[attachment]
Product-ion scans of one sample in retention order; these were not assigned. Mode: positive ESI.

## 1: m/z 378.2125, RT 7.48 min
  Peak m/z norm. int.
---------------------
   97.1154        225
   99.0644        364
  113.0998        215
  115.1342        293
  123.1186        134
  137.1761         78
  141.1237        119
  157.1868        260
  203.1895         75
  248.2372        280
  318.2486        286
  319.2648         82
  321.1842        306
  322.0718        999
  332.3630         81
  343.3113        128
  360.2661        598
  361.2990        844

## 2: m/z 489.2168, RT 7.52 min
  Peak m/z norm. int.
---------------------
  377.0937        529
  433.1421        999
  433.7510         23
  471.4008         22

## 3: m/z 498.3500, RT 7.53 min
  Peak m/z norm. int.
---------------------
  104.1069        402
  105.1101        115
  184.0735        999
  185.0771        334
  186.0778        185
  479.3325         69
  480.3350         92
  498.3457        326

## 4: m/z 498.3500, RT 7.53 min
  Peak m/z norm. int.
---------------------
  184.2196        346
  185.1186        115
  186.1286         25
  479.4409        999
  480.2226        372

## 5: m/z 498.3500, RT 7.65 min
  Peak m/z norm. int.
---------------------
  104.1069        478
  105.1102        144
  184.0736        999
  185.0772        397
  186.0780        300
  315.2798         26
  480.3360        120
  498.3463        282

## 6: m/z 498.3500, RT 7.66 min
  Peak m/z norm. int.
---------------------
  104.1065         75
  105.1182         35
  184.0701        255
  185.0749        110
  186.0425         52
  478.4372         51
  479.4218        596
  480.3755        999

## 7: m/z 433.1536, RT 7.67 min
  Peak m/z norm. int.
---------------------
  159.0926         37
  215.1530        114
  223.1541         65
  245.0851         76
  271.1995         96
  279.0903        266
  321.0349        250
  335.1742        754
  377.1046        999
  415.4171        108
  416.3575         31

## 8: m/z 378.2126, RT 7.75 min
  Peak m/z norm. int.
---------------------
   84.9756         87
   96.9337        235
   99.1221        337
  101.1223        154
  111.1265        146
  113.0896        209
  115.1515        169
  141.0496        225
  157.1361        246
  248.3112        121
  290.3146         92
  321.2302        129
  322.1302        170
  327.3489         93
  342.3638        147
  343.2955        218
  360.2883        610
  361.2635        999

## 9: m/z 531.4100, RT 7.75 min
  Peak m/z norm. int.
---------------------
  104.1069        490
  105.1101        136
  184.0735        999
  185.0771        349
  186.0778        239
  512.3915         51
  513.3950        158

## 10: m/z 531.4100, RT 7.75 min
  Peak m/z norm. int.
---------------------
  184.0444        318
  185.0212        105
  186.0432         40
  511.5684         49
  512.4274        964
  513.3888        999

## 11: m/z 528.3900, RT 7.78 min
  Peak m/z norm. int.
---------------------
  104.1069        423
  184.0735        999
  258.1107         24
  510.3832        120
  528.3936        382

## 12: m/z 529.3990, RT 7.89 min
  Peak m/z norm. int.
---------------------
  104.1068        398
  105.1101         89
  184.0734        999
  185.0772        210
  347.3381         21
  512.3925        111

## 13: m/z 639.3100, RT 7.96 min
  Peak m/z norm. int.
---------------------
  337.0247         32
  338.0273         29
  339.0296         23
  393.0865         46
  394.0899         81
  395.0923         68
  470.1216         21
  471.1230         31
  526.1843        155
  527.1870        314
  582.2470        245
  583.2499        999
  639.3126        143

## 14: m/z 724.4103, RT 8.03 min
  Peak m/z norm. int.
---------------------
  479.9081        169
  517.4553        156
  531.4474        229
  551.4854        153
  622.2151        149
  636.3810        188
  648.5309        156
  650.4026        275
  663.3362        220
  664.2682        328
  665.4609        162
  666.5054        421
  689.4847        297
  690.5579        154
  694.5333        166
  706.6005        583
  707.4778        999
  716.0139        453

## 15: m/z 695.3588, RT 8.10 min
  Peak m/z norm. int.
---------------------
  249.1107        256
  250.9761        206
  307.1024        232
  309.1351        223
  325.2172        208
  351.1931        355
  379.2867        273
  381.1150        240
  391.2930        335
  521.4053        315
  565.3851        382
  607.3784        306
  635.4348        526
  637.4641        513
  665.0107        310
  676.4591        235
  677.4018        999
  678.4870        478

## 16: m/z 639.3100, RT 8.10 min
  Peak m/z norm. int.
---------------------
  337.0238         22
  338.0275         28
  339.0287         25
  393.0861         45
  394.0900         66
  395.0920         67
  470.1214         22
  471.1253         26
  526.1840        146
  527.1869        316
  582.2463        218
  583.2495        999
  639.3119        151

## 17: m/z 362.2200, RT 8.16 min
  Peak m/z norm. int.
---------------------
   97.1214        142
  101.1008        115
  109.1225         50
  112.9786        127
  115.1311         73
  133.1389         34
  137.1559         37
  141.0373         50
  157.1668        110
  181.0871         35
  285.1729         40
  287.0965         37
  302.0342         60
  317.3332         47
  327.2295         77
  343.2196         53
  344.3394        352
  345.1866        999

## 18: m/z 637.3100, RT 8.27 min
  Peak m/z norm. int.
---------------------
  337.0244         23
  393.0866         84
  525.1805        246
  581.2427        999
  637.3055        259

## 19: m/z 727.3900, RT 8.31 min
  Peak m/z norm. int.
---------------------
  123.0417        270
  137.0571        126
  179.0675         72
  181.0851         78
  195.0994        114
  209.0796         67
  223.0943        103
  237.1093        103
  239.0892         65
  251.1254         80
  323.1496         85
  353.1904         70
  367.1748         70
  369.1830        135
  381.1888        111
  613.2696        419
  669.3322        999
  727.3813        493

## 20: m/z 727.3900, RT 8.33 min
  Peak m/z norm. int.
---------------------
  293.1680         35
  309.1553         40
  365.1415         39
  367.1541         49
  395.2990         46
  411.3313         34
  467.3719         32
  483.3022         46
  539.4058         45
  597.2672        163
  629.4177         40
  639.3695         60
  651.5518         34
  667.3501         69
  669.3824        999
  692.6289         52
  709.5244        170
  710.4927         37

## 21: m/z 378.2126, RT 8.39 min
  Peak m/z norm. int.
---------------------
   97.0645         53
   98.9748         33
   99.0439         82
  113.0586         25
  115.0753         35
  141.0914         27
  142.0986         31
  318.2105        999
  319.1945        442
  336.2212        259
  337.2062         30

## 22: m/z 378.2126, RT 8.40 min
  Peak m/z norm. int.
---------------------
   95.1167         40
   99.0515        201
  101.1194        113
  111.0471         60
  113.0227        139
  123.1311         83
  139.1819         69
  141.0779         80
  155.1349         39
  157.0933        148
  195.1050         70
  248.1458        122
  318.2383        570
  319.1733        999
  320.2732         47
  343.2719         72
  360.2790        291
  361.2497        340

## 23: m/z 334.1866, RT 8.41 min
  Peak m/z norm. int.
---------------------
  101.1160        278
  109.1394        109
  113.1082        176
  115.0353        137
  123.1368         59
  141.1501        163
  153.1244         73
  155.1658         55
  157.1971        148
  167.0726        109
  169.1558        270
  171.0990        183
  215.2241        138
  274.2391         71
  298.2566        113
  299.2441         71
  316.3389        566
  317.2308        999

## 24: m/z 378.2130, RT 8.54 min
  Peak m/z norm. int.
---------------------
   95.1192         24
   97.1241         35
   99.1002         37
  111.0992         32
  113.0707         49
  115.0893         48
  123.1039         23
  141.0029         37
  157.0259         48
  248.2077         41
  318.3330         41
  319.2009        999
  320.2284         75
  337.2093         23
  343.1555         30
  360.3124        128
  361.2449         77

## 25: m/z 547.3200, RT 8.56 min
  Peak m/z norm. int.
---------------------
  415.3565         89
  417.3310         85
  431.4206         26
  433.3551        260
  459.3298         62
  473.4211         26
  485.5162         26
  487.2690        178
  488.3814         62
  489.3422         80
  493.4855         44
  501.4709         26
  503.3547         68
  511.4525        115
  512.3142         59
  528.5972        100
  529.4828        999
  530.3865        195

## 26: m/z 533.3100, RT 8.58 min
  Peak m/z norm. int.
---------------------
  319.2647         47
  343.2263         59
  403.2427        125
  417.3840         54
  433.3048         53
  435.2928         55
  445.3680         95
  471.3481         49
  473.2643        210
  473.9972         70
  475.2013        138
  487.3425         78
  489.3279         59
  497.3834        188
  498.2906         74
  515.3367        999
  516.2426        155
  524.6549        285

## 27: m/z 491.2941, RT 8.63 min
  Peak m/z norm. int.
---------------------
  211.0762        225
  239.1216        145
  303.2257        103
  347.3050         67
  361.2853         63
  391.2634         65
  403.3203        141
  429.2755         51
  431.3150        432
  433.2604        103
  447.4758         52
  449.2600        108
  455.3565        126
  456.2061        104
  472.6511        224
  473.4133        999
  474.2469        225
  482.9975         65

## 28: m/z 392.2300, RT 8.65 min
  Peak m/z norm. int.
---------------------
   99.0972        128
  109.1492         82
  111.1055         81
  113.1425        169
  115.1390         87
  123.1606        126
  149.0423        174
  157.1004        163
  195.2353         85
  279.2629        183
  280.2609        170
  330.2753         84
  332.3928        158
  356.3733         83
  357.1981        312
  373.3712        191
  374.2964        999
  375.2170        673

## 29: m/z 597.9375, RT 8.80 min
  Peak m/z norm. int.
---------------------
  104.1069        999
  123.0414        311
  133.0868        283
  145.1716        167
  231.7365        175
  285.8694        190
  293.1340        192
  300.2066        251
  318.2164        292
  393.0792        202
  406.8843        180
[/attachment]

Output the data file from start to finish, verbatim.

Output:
Product-ion scans of one sample in retention order; these were not assigned. Mode: positive ESI.

## 1: m/z 378.2125, RT 7.48 min
  Peak m/z norm. int.
---------------------
   97.1154        225
   99.0644        364
  113.0998        215
  115.1342        293
  123.1186        134
  137.1761         78
  141.1237        119
  157.1868        260
  203.1895         75
  248.2372        280
  318.2486        286
  319.2648         82
  321.1842        306
  322.0718        999
  332.3630         81
  343.3113        128
  360.2661        598
  361.2990        844

## 2: m/z 489.2168, RT 7.52 min
  Peak m/z norm. int.
---------------------
  377.0937        529
  433.1421        999
  433.7510         23
  471.4008         22

## 3: m/z 498.3500, RT 7.53 min
  Peak m/z norm. int.
---------------------
  104.1069        402
  105.1101        115
  184.0735        999
  185.0771        334
  186.0778        185
  479.3325         69
  480.3350         92
  498.3457        326

## 4: m/z 498.3500, RT 7.53 min
  Peak m/z norm. int.
---------------------
  184.2196        346
  185.1186        115
  186.1286         25
  479.4409        999
  480.2226        372

## 5: m/z 498.3500, RT 7.65 min
  Peak m/z norm. int.
---------------------
  104.1069        478
  105.1102        144
  184.0736        999
  185.0772        397
  186.0780        300
  315.2798         26
  480.3360        120
  498.3463        282

## 6: m/z 498.3500, RT 7.66 min
  Peak m/z norm. int.
---------------------
  104.1065         75
  105.1182         35
  184.0701        255
  185.0749        110
  186.0425         52
  478.4372         51
  479.4218        596
  480.3755        999

## 7: m/z 433.1536, RT 7.67 min
  Peak m/z norm. int.
---------------------
  159.0926         37
  215.1530        114
  223.1541         65
  245.0851         76
  271.1995         96
  279.0903        266
  321.0349        250
  335.1742        754
  377.1046        999
  415.4171        108
  416.3575         31

## 8: m/z 378.2126, RT 7.75 min
  Peak m/z norm. int.
---------------------
   84.9756         87
   96.9337        235
   99.1221        337
  101.1223        154
  111.1265        146
  113.0896        209
  115.1515        169
  141.0496        225
  157.1361        246
  248.3112        121
  290.3146         92
  321.2302        129
  322.1302        170
  327.3489         93
  342.3638        147
  343.2955        218
  360.2883        610
  361.2635        999

## 9: m/z 531.4100, RT 7.75 min
  Peak m/z norm. int.
---------------------
  104.1069        490
  105.1101        136
  184.0735        999
  185.0771        349
  186.0778        239
  512.3915         51
  513.3950        158

## 10: m/z 531.4100, RT 7.75 min
  Peak m/z norm. int.
---------------------
  184.0444        318
  185.0212        105
  186.0432         40
  511.5684         49
  512.4274        964
  513.3888        999

## 11: m/z 528.3900, RT 7.78 min
  Peak m/z norm. int.
---------------------
  104.1069        423
  184.0735        999
  258.1107         24
  510.3832        120
  528.3936        382

## 12: m/z 529.3990, RT 7.89 min
  Peak m/z norm. int.
---------------------
  104.1068        398
  105.1101         89
  184.0734        999
  185.0772        210
  347.3381         21
  512.3925        111

## 13: m/z 639.3100, RT 7.96 min
  Peak m/z norm. int.
---------------------
  337.0247         32
  338.0273         29
  339.0296         23
  393.0865         46
  394.0899         81
  395.0923         68
  470.1216         21
  471.1230         31
  526.1843        155
  527.1870        314
  582.2470        245
  583.2499        999
  639.3126        143

## 14: m/z 724.4103, RT 8.03 min
  Peak m/z norm. int.
---------------------
  479.9081        169
  517.4553        156
  531.4474        229
  551.4854        153
  622.2151        149
  636.3810        188
  648.5309        156
  650.4026        275
  663.3362        220
  664.2682        328
  665.4609        162
  666.5054        421
  689.4847        297
  690.5579        154
  694.5333        166
  706.6005        583
  707.4778        999
  716.0139        453

## 15: m/z 695.3588, RT 8.10 min
  Peak m/z norm. int.
---------------------
  249.1107        256
  250.9761        206
  307.1024        232
  309.1351        223
  325.2172        208
  351.1931        355
  379.2867        273
  381.1150        240
  391.2930        335
  521.4053        315
  565.3851        382
  607.3784        306
  635.4348        526
  637.4641        513
  665.0107        310
  676.4591        235
  677.4018        999
  678.4870        478

## 16: m/z 639.3100, RT 8.10 min
  Peak m/z norm. int.
---------------------
  337.0238         22
  338.0275         28
  339.0287         25
  393.0861         45
  394.0900         66
  395.0920         67
  470.1214         22
  471.1253         26
  526.1840        146
  527.1869        316
  582.2463        218
  583.2495        999
  639.3119        151

## 17: m/z 362.2200, RT 8.16 min
  Peak m/z norm. int.
---------------------
   97.1214        142
  101.1008        115
  109.1225         50
  112.9786        127
  115.1311         73
  133.1389         34
  137.1559         37
  141.0373         50
  157.1668        110
  181.0871         35
  285.1729         40
  287.0965         37
  302.0342         60
  317.3332         47
  327.2295         77
  343.2196         53
  344.3394        352
  345.1866        999

## 18: m/z 637.3100, RT 8.27 min
  Peak m/z norm. int.
---------------------
  337.0244         23
  393.0866         84
  525.1805        246
  581.2427        999
  637.3055        259

## 19: m/z 727.3900, RT 8.31 min
  Peak m/z norm. int.
---------------------
  123.0417        270
  137.0571        126
  179.0675         72
  181.0851         78
  195.0994        114
  209.0796         67
  223.0943        103
  237.1093        103
  239.0892         65
  251.1254         80
  323.1496         85
  353.1904         70
  367.1748         70
  369.1830        135
  381.1888        111
  613.2696        419
  669.3322        999
  727.3813        493

## 20: m/z 727.3900, RT 8.33 min
  Peak m/z norm. int.
---------------------
  293.1680         35
  309.1553         40
  365.1415         39
  367.1541         49
  395.2990         46
  411.3313         34
  467.3719         32
  483.3022         46
  539.4058         45
  597.2672        163
  629.4177         40
  639.3695         60
  651.5518         34
  667.3501         69
  669.3824        999
  692.6289         52
  709.5244        170
  710.4927         37

## 21: m/z 378.2126, RT 8.39 min
  Peak m/z norm. int.
---------------------
   97.0645         53
   98.9748         33
   99.0439         82
  113.0586         25
  115.0753         35
  141.0914         27
  142.0986         31
  318.2105        999
  319.1945        442
  336.2212        259
  337.2062         30

## 22: m/z 378.2126, RT 8.40 min
  Peak m/z norm. int.
---------------------
   95.1167         40
   99.0515        201
  101.1194        113
  111.0471         60
  113.0227        139
  123.1311         83
  139.1819         69
  141.0779         80
  155.1349         39
  157.0933        148
  195.1050         70
  248.1458        122
  318.2383        570
  319.1733        999
  320.2732         47
  343.2719         72
  360.2790        291
  361.2497        340

## 23: m/z 334.1866, RT 8.41 min
  Peak m/z norm. int.
---------------------
  101.1160        278
  109.1394        109
  113.1082        176
  115.0353        137
  123.1368         59
  141.1501        163
  153.1244         73
  155.1658         55
  157.1971        148
  167.0726        109
  169.1558        270
  171.0990        183
  215.2241        138
  274.2391         71
  298.2566        113
  299.2441         71
  316.3389        566
  317.2308        999

## 24: m/z 378.2130, RT 8.54 min
  Peak m/z norm. int.
---------------------
   95.1192         24
   97.1241         35
   99.1002         37
  111.0992         32
  113.0707         49
  115.0893         48
  123.1039         23
  141.0029         37
  157.0259         48
  248.2077         41
  318.3330         41
  319.2009        999
  320.2284         75
  337.2093         23
  343.1555         30
  360.3124        128
  361.2449         77

## 25: m/z 547.3200, RT 8.56 min
  Peak m/z norm. int.
---------------------
  415.3565         89
  417.3310         85
  431.4206         26
  433.3551        260
  459.3298         62
  473.4211         26
  485.5162         26
  487.2690        178
  488.3814         62
  489.3422         80
  493.4855         44
  501.4709         26
  503.3547         68
  511.4525        115
  512.3142         59
  528.5972        100
  529.4828        999
  530.3865        195

## 26: m/z 533.3100, RT 8.58 min
  Peak m/z norm. int.
---------------------
  319.2647         47
  343.2263         59
  403.2427        125
  417.3840         54
  433.3048         53
  435.2928         55
  445.3680         95
  471.3481         49
  473.2643        210
  473.9972         70
  475.2013        138
  487.3425         78
  489.3279         59
  497.3834        188
  498.2906         74
  515.3367        999
  516.2426        155
  524.6549        285

## 27: m/z 491.2941, RT 8.63 min
  Peak m/z norm. int.
---------------------
  211.0762        225
  239.1216        145
  303.2257        103
  347.3050         67
  361.2853         63
  391.2634         65
  403.3203        141
  429.2755         51
  431.3150        432
  433.2604        103
  447.4758         52
  449.2600        108
  455.3565        126
  456.2061        104
  472.6511        224
  473.4133        999
  474.2469        225
  482.9975         65

## 28: m/z 392.2300, RT 8.65 min
  Peak m/z norm. int.
---------------------
   99.0972        128
  109.1492         82
  111.1055         81
  113.1425        169
  115.1390         87
  123.1606        126
  149.0423        174
  157.1004        163
  195.2353         85
  279.2629        183
  280.2609        170
  330.2753         84
  332.3928        158
  356.3733         83
  357.1981        312
  373.3712        191
  374.2964        999
  375.2170        673

## 29: m/z 597.9375, RT 8.80 min
  Peak m/z norm. int.
---------------------
  104.1069        999
  123.0414        311
  133.0868        283
  145.1716        167
  231.7365        175
  285.8694        190
  293.1340        192
  300.2066        251
  318.2164        292
  393.0792        202
  406.8843        180